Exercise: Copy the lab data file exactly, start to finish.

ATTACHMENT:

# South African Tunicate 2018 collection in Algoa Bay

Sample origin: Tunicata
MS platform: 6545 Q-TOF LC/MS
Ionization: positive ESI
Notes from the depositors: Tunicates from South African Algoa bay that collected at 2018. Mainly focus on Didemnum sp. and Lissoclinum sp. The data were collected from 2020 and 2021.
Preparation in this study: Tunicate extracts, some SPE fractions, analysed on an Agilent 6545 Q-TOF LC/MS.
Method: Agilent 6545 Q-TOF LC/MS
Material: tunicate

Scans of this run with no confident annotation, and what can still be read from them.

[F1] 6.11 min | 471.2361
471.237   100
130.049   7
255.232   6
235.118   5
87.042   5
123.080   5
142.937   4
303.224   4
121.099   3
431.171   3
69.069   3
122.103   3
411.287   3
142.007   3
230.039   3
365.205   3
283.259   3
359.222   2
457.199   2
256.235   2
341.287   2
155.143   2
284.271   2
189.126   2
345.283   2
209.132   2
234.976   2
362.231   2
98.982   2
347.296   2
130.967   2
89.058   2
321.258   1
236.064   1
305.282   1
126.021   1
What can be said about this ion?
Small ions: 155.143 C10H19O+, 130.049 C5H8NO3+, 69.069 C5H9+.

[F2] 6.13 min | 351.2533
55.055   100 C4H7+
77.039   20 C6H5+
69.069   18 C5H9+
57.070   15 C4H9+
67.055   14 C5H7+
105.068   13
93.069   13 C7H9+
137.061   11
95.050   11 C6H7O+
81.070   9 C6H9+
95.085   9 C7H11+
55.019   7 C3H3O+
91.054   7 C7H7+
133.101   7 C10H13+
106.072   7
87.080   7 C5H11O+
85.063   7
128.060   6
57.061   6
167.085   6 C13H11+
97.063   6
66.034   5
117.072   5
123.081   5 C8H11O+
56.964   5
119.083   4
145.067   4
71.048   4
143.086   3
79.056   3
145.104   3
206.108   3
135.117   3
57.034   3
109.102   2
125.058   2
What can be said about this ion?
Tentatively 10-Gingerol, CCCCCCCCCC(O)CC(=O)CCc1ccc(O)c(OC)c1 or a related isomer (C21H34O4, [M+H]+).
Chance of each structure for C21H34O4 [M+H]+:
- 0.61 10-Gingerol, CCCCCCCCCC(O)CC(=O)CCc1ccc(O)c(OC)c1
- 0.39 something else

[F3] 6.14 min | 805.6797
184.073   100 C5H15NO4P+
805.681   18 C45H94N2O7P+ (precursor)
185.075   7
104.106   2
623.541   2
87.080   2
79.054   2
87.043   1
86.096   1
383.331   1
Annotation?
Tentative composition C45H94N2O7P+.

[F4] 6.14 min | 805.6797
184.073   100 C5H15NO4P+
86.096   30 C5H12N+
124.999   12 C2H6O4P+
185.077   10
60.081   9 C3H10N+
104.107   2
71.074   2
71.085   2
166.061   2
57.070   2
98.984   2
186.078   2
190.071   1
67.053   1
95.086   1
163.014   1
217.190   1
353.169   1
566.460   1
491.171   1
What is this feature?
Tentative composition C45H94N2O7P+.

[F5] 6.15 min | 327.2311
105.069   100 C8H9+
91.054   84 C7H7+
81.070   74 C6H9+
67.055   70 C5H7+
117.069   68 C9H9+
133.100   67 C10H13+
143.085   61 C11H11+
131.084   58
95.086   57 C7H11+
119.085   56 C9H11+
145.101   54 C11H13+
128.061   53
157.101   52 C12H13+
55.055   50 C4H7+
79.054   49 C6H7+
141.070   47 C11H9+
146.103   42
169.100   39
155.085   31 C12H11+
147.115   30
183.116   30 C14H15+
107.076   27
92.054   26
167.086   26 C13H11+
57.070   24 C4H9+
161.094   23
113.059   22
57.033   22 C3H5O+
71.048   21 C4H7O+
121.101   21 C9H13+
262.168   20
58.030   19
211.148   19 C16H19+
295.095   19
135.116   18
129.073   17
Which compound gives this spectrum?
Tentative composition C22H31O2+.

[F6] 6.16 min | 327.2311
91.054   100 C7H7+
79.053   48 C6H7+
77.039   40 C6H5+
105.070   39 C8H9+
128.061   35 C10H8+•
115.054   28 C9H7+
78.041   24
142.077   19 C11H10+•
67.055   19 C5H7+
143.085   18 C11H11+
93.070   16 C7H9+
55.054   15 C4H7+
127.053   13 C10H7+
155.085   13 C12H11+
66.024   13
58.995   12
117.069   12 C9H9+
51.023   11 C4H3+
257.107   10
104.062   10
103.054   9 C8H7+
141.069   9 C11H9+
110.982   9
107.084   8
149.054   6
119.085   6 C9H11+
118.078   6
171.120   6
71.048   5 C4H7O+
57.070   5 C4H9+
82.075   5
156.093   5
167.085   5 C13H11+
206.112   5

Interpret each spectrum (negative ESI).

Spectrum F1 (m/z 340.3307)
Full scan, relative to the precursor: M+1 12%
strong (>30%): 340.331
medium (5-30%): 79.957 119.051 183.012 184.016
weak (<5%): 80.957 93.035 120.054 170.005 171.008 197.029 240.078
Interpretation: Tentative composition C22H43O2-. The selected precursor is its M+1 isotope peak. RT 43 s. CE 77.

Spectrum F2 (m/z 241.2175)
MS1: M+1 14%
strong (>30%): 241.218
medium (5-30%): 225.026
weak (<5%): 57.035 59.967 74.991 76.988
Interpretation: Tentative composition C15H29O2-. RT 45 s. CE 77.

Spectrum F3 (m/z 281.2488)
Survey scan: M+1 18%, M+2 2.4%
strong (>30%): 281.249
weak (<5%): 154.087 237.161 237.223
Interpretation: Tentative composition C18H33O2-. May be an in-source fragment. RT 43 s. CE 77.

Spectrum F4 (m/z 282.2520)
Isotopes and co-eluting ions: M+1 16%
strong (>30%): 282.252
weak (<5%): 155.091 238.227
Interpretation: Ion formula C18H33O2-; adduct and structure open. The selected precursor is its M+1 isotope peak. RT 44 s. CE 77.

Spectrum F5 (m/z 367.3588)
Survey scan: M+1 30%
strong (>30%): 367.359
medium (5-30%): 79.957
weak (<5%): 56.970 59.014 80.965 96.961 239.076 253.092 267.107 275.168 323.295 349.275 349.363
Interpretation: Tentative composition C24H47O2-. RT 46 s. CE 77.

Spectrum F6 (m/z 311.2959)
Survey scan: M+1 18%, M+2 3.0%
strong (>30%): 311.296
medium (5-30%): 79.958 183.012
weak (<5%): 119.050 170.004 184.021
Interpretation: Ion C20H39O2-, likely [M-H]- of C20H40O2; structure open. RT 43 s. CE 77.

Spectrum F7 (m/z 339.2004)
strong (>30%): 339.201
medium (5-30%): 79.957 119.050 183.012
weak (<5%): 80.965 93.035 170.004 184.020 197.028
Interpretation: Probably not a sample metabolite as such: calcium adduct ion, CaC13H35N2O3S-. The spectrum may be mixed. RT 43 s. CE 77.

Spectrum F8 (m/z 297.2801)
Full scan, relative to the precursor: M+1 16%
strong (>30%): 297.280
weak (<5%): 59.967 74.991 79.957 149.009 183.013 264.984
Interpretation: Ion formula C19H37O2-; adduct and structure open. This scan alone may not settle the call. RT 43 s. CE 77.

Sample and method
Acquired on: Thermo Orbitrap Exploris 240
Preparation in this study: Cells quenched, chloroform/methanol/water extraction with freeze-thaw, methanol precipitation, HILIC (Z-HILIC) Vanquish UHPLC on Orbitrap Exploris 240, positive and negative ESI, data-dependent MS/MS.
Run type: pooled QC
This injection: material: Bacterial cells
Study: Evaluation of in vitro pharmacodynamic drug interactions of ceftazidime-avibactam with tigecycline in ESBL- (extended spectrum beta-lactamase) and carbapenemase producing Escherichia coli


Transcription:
# South African Tunicate 2018 collection in Algoa Bay

Sample origin: Tunicata
MS platform: 6545 Q-TOF LC/MS
Ionization: positive ESI
Notes from the depositors: Tunicates from South African Algoa bay that collected at 2018. Mainly focus on Didemnum sp. and Lissoclinum sp. The data were collected from 2020 and 2021.
Preparation in this study: Tunicate extracts, some SPE fractions, analysed on an Agilent 6545 Q-TOF LC/MS.
Method: Agilent 6545 Q-TOF LC/MS
Material: tunicate

Scans of this run with no confident annotation, and what can still be read from them.

[F1] 6.11 min | 471.2361
471.237   100
130.049   7
255.232   6
235.118   5
87.042   5
123.080   5
142.937   4
303.224   4
121.099   3
431.171   3
69.069   3
122.103   3
411.287   3
142.007   3
230.039   3
365.205   3
283.259   3
359.222   2
457.199   2
256.235   2
341.287   2
155.143   2
284.271   2
189.126   2
345.283   2
209.132   2
234.976   2
362.231   2
98.982   2
347.296   2
130.967   2
89.058   2
321.258   1
236.064   1
305.282   1
126.021   1
What can be said about this ion?
Small ions: 155.143 C10H19O+, 130.049 C5H8NO3+, 69.069 C5H9+.

[F2] 6.13 min | 351.2533
55.055   100 C4H7+
77.039   20 C6H5+
69.069   18 C5H9+
57.070   15 C4H9+
67.055   14 C5H7+
105.068   13
93.069   13 C7H9+
137.061   11
95.050   11 C6H7O+
81.070   9 C6H9+
95.085   9 C7H11+
55.019   7 C3H3O+
91.054   7 C7H7+
133.101   7 C10H13+
106.072   7
87.080   7 C5H11O+
85.063   7
128.060   6
57.061   6
167.085   6 C13H11+
97.063   6
66.034   5
117.072   5
123.081   5 C8H11O+
56.964   5
119.083   4
145.067   4
71.048   4
143.086   3
79.056   3
145.104   3
206.108   3
135.117   3
57.034   3
109.102   2
125.058   2
What can be said about this ion?
Tentatively 10-Gingerol, CCCCCCCCCC(O)CC(=O)CCc1ccc(O)c(OC)c1 or a related isomer (C21H34O4, [M+H]+).
Chance of each structure for C21H34O4 [M+H]+:
- 0.61 10-Gingerol, CCCCCCCCCC(O)CC(=O)CCc1ccc(O)c(OC)c1
- 0.39 something else

[F3] 6.14 min | 805.6797
184.073   100 C5H15NO4P+
805.681   18 C45H94N2O7P+ (precursor)
185.075   7
104.106   2
623.541   2
87.080   2
79.054   2
87.043   1
86.096   1
383.331   1
Annotation?
Tentative composition C45H94N2O7P+.

[F4] 6.14 min | 805.6797
184.073   100 C5H15NO4P+
86.096   30 C5H12N+
124.999   12 C2H6O4P+
185.077   10
60.081   9 C3H10N+
104.107   2
71.074   2
71.085   2
166.061   2
57.070   2
98.984   2
186.078   2
190.071   1
67.053   1
95.086   1
163.014   1
217.190   1
353.169   1
566.460   1
491.171   1
What is this feature?
Tentative composition C45H94N2O7P+.

[F5] 6.15 min | 327.2311
105.069   100 C8H9+
91.054   84 C7H7+
81.070   74 C6H9+
67.055   70 C5H7+
117.069   68 C9H9+
133.100   67 C10H13+
143.085   61 C11H11+
131.084   58
95.086   57 C7H11+
119.085   56 C9H11+
145.101   54 C11H13+
128.061   53
157.101   52 C12H13+
55.055   50 C4H7+
79.054   49 C6H7+
141.070   47 C11H9+
146.103   42
169.100   39
155.085   31 C12H11+
147.115   30
183.116   30 C14H15+
107.076   27
92.054   26
167.086   26 C13H11+
57.070   24 C4H9+
161.094   23
113.059   22
57.033   22 C3H5O+
71.048   21 C4H7O+
121.101   21 C9H13+
262.168   20
58.030   19
211.148   19 C16H19+
295.095   19
135.116   18
129.073   17
Which compound gives this spectrum?
Tentative composition C22H31O2+.

[F6] 6.16 min | 327.2311
91.054   100 C7H7+
79.053   48 C6H7+
77.039   40 C6H5+
105.070   39 C8H9+
128.061   35 C10H8+•
115.054   28 C9H7+
78.041   24
142.077   19 C11H10+•
67.055   19 C5H7+
143.085   18 C11H11+
93.070   16 C7H9+
55.054   15 C4H7+
127.053   13 C10H7+
155.085   13 C12H11+
66.024   13
58.995   12
117.069   12 C9H9+
51.023   11 C4H3+
257.107   10
104.062   10
103.054   9 C8H7+
141.069   9 C11H9+
110.982   9
107.084   8
149.054   6
119.085   6 C9H11+
118.078   6
171.120   6
71.048   5 C4H7O+
57.070   5 C4H9+
82.075   5
156.093   5
167.085   5 C13H11+
206.112   5

Interpret each spectrum (negative ESI).

Spectrum F1 (m/z 340.3307)
Full scan, relative to the precursor: M+1 12%
strong (>30%): 340.331
medium (5-30%): 79.957 119.051 183.012 184.016
weak (<5%): 80.957 93.035 120.054 170.005 171.008 197.029 240.078
Interpretation: Tentative composition C22H43O2-. The selected precursor is its M+1 isotope peak. RT 43 s. CE 77.

Spectrum F2 (m/z 241.2175)
MS1: M+1 14%
strong (>30%): 241.218
medium (5-30%): 225.026
weak (<5%): 57.035 59.967 74.991 76.988
Interpretation: Tentative composition C15H29O2-. RT 45 s. CE 77.

Spectrum F3 (m/z 281.2488)
Survey scan: M+1 18%, M+2 2.4%
strong (>30%): 281.249
weak (<5%): 154.087 237.161 237.223
Interpretation: Tentative composition C18H33O2-. May be an in-source fragment. RT 43 s. CE 77.

Spectrum F4 (m/z 282.2520)
Isotopes and co-eluting ions: M+1 16%
strong (>30%): 282.252
weak (<5%): 155.091 238.227
Interpretation: Ion formula C18H33O2-; adduct and structure open. The selected precursor is its M+1 isotope peak. RT 44 s. CE 77.

Spectrum F5 (m/z 367.3588)
Survey scan: M+1 30%
strong (>30%): 367.359
medium (5-30%): 79.957
weak (<5%): 56.970 59.014 80.965 96.961 239.076 253.092 267.107 275.168 323.295 349.275 349.363
Interpretation: Tentative composition C24H47O2-. RT 46 s. CE 77.

Spectrum F6 (m/z 311.2959)
Survey scan: M+1 18%, M+2 3.0%
strong (>30%): 311.296
medium (5-30%): 79.958 183.012
weak (<5%): 119.050 170.004 184.021
Interpretation: Ion C20H39O2-, likely [M-H]- of C20H40O2; structure open. RT 43 s. CE 77.

Spectrum F7 (m/z 339.2004)
strong (>30%): 339.201
medium (5-30%): 79.957 119.050 183.012
weak (<5%): 80.965 93.035 170.004 184.020 197.028
Interpretation: Probably not a sample metabolite as such: calcium adduct ion, CaC13H35N2O3S-. The spectrum may be mixed. RT 43 s. CE 77.

Spectrum F8 (m/z 297.2801)
Full scan, relative to the precursor: M+1 16%
strong (>30%): 297.280
weak (<5%): 59.967 74.991 79.957 149.009 183.013 264.984
Interpretation: Ion formula C19H37O2-; adduct and structure open. This scan alone may not settle the call. RT 43 s. CE 77.

Sample and method
Acquired on: Thermo Orbitrap Exploris 240
Preparation in this study: Cells quenched, chloroform/methanol/water extraction with freeze-thaw, methanol precipitation, HILIC (Z-HILIC) Vanquish UHPLC on Orbitrap Exploris 240, positive and negative ESI, data-dependent MS/MS.
Run type: pooled QC
This injection: material: Bacterial cells
Study: Evaluation of in vitro pharmacodynamic drug interactions of ceftazidime-avibactam with tigecycline in ESBL- (extended spectrum beta-lactamase) and carbapenemase producing Escherichia coli